“We have informed them several times that the university is ready to take semester exams, but they don’t respond at all,” says Dr Muhammad Bashir, the Controller of Examinations. “How can we ensure quality education when they are free to admit students and don't take our exams?” he asked.

For its part, the NAB is probing the extent of corruption, including kickbacks and commissions, involved in the establishment and management of private campuses during the ex-VC’s era, as well as the alleged fraud concerning the issuance of fake transcripts, NOCs and migration certificates by the self-appointed Controllers of Exam and Registrars of these campuses. NIU investigations reveal the Lahore and Gujranwala campuses have indeed issued such fake documents.

Last month, the university syndicate, while taking serious notice of the fact that private campuses were jeopardising quality education at the expense of the university, initiated a probe into non-compliance by the private campuses in admission, registration and examination matters, barring the Lahore campus from Fall 2018 admissions.

The private campuses have responded by refusing to pay registration dues to the university. In the past week, its treasury office did recover Rs20 million in registration fees from Faisalabad, Gujranawala and Mandi Bahauddin campuses. But they still owe the university in both principal amount and late fees a staggering amount of Rs700 million, including Rs660 million by Mandi Bahuddin alone.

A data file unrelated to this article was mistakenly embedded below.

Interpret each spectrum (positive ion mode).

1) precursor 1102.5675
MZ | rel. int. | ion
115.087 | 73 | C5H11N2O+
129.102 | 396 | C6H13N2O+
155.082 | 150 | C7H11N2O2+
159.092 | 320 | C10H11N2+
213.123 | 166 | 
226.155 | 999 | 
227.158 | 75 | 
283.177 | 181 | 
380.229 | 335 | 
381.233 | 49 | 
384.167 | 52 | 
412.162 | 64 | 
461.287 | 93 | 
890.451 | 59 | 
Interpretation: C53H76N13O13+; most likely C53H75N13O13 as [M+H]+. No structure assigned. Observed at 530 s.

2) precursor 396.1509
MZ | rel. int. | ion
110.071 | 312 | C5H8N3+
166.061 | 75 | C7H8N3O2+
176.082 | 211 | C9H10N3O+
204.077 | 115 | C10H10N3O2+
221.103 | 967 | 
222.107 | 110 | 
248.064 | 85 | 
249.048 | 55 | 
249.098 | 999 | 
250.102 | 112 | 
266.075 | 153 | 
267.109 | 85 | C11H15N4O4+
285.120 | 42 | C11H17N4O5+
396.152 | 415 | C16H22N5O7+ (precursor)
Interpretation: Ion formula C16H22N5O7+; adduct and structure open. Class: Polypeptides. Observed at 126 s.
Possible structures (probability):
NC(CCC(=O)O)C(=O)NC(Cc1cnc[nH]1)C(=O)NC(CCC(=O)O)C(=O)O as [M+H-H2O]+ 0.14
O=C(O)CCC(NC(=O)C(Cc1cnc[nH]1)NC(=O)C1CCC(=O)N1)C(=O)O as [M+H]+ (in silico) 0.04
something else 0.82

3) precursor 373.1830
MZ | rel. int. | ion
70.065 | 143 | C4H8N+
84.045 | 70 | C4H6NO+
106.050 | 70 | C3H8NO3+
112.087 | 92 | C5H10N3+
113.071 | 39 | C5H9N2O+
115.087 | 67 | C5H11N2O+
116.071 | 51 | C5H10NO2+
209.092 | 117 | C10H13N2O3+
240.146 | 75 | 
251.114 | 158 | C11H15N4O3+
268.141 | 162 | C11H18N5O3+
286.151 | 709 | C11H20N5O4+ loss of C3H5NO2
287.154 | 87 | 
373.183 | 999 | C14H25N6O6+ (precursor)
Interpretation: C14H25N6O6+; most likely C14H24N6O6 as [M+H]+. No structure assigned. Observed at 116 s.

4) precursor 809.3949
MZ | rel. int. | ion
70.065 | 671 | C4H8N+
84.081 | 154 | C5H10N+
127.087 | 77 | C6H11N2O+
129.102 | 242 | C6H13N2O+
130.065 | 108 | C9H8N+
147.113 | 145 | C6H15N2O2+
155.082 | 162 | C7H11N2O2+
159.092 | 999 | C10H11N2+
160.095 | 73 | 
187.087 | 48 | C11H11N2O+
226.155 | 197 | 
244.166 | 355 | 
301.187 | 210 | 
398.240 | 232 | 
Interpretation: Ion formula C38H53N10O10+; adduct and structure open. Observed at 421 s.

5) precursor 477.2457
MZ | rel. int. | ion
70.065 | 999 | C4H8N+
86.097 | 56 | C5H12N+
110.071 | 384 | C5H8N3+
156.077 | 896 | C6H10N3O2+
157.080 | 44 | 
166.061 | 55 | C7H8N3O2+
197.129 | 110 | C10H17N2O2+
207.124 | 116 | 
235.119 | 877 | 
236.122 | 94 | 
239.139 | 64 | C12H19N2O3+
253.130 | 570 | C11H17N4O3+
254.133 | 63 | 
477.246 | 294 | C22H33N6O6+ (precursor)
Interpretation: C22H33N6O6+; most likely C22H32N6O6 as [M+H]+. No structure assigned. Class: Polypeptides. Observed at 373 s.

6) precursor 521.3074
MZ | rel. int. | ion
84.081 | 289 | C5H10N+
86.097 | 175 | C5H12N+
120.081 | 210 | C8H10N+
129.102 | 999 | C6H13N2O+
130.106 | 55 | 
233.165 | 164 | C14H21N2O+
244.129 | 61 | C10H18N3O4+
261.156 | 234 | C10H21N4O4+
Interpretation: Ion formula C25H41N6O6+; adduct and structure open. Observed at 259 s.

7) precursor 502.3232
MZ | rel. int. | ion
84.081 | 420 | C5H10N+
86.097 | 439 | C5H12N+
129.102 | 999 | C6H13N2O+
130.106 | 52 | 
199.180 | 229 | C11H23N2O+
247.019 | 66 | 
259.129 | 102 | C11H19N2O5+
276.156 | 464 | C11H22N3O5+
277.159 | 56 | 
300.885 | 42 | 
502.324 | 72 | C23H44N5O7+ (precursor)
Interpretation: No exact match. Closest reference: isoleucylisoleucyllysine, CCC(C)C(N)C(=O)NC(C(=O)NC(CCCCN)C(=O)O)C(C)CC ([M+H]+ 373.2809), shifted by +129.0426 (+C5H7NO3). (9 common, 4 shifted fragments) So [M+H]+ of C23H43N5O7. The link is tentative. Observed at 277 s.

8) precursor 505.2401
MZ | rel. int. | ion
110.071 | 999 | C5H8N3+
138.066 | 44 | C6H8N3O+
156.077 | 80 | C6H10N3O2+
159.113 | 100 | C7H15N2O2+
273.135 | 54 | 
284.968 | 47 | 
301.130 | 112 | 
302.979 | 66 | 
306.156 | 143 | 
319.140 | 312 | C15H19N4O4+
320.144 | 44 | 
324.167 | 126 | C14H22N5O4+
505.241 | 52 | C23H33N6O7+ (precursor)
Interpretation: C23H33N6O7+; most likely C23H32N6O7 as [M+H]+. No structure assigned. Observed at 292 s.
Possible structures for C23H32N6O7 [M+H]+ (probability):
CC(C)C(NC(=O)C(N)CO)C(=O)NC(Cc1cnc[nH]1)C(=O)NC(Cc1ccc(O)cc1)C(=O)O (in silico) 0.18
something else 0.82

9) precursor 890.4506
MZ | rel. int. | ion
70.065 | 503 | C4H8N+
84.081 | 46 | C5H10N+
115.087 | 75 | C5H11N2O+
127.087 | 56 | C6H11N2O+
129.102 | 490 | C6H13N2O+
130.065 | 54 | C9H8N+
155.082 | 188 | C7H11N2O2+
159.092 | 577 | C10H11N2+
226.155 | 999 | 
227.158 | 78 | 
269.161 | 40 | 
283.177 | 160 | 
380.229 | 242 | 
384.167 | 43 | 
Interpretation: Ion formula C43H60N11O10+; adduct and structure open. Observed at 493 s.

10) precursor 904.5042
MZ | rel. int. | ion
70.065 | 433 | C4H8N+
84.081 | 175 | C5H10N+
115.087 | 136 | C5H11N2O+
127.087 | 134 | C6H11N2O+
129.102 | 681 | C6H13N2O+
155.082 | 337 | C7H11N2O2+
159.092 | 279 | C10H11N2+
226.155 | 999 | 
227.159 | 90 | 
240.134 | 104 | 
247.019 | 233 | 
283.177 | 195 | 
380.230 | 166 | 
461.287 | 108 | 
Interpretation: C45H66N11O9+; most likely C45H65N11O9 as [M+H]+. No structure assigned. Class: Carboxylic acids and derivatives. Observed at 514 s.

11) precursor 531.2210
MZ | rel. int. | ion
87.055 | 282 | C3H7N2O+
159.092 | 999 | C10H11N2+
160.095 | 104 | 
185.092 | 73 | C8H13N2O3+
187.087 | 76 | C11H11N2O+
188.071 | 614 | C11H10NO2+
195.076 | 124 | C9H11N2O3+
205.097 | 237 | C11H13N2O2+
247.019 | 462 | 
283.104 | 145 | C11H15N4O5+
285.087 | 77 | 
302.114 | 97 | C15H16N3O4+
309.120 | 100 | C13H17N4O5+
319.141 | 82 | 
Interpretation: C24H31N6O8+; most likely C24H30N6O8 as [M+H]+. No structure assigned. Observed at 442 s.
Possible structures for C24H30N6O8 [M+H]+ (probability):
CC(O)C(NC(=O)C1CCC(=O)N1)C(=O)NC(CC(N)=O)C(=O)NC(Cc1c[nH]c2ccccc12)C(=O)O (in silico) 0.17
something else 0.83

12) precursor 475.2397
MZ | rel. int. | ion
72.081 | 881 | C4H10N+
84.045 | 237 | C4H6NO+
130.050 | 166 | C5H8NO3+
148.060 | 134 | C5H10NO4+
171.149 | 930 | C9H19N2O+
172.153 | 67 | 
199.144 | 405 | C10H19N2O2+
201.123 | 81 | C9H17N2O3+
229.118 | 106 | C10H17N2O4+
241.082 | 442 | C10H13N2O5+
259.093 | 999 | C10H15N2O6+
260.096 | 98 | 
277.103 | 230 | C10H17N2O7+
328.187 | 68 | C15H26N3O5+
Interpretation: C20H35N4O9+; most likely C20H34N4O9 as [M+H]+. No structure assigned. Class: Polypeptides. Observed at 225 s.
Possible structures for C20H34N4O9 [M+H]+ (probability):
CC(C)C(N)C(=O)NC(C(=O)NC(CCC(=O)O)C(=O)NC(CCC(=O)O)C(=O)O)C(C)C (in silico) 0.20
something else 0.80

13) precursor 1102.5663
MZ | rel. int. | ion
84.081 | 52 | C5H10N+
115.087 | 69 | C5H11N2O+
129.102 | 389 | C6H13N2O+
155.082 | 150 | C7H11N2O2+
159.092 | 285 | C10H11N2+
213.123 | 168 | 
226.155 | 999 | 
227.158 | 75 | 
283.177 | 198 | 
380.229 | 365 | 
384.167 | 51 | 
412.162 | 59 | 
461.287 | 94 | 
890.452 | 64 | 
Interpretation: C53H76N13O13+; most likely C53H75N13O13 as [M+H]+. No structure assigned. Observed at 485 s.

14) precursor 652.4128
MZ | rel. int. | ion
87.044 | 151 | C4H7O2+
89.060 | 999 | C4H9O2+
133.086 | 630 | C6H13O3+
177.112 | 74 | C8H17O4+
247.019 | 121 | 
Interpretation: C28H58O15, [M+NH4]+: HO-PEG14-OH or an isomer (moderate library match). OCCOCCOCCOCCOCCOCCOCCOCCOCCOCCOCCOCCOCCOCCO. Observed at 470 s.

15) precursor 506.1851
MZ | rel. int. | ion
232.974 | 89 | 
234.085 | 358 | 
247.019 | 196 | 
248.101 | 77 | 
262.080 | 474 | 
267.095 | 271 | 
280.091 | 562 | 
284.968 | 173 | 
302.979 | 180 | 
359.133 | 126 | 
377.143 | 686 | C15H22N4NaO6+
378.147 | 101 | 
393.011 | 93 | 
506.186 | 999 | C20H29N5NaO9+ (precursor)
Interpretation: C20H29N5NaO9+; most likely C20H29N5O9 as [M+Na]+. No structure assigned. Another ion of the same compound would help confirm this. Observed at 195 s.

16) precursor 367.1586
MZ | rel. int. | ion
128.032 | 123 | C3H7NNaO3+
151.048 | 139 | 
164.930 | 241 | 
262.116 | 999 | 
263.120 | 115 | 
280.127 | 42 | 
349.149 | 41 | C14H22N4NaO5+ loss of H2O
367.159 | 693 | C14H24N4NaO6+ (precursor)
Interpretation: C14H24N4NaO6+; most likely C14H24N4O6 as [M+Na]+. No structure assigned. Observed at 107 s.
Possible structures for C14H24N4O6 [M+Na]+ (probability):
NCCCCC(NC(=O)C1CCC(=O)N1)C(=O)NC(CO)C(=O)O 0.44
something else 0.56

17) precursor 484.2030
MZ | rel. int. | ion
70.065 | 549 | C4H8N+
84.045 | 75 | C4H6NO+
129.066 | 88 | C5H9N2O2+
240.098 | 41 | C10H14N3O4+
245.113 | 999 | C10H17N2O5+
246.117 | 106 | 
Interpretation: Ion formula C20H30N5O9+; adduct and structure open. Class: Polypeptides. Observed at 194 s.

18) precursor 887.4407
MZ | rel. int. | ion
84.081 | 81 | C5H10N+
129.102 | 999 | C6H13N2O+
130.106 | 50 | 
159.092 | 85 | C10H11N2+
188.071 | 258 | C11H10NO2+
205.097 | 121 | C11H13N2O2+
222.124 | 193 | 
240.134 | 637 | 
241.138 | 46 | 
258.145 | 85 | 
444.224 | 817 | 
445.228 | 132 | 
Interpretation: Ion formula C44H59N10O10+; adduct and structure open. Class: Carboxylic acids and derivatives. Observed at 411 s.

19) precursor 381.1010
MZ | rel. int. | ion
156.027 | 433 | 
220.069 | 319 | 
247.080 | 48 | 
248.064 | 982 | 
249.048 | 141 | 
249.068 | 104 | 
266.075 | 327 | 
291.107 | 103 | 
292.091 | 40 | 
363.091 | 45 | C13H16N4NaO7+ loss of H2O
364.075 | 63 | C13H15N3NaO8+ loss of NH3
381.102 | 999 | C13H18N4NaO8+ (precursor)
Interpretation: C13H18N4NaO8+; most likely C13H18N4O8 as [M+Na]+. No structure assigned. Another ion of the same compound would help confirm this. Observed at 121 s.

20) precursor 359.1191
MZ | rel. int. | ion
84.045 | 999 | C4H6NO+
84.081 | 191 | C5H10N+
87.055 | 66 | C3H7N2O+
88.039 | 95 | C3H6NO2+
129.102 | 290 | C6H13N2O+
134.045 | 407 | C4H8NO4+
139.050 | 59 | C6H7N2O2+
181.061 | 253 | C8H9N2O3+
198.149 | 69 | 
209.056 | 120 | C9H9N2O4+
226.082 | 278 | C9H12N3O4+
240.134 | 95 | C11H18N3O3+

“The Lahore campus owes the university much more, as they have been admitting lowest merit students several hundreds each year since 2012, over and above the allotted limit or what we admit per programme in the main campus,” says Dr Khalid Naseer, who heads the affiliations branch at the university.

The currently volatile case is that of 555 graduates from the years 2013-16, who have been agitating publicly for the past few weeks. But, despite several reminders, the Lahore campus has refused to provide the registration data to the university and over Rs7 million in registration fees to the university so that it can issue their transcripts. According to university record, the Lahore campus also owes to the University Rs130 million, out Rs300 million that private campuses owe to it in total in exam fees.

“We have clear instructions from the vice chancellor to ensure full compliance of the private campuses with syndicate decisions, provisions of the Deed Agreement and HEC’s NOC conditions,” says Dr Naseer.

The efforts to drastically curtail the number of affiliated colleges and bring private campuses into the legal loop have brought considerable trouble for the Vice Chancellor, Dr Ishtiaq Ahmad from the stakeholders of status quo within and beyond the university.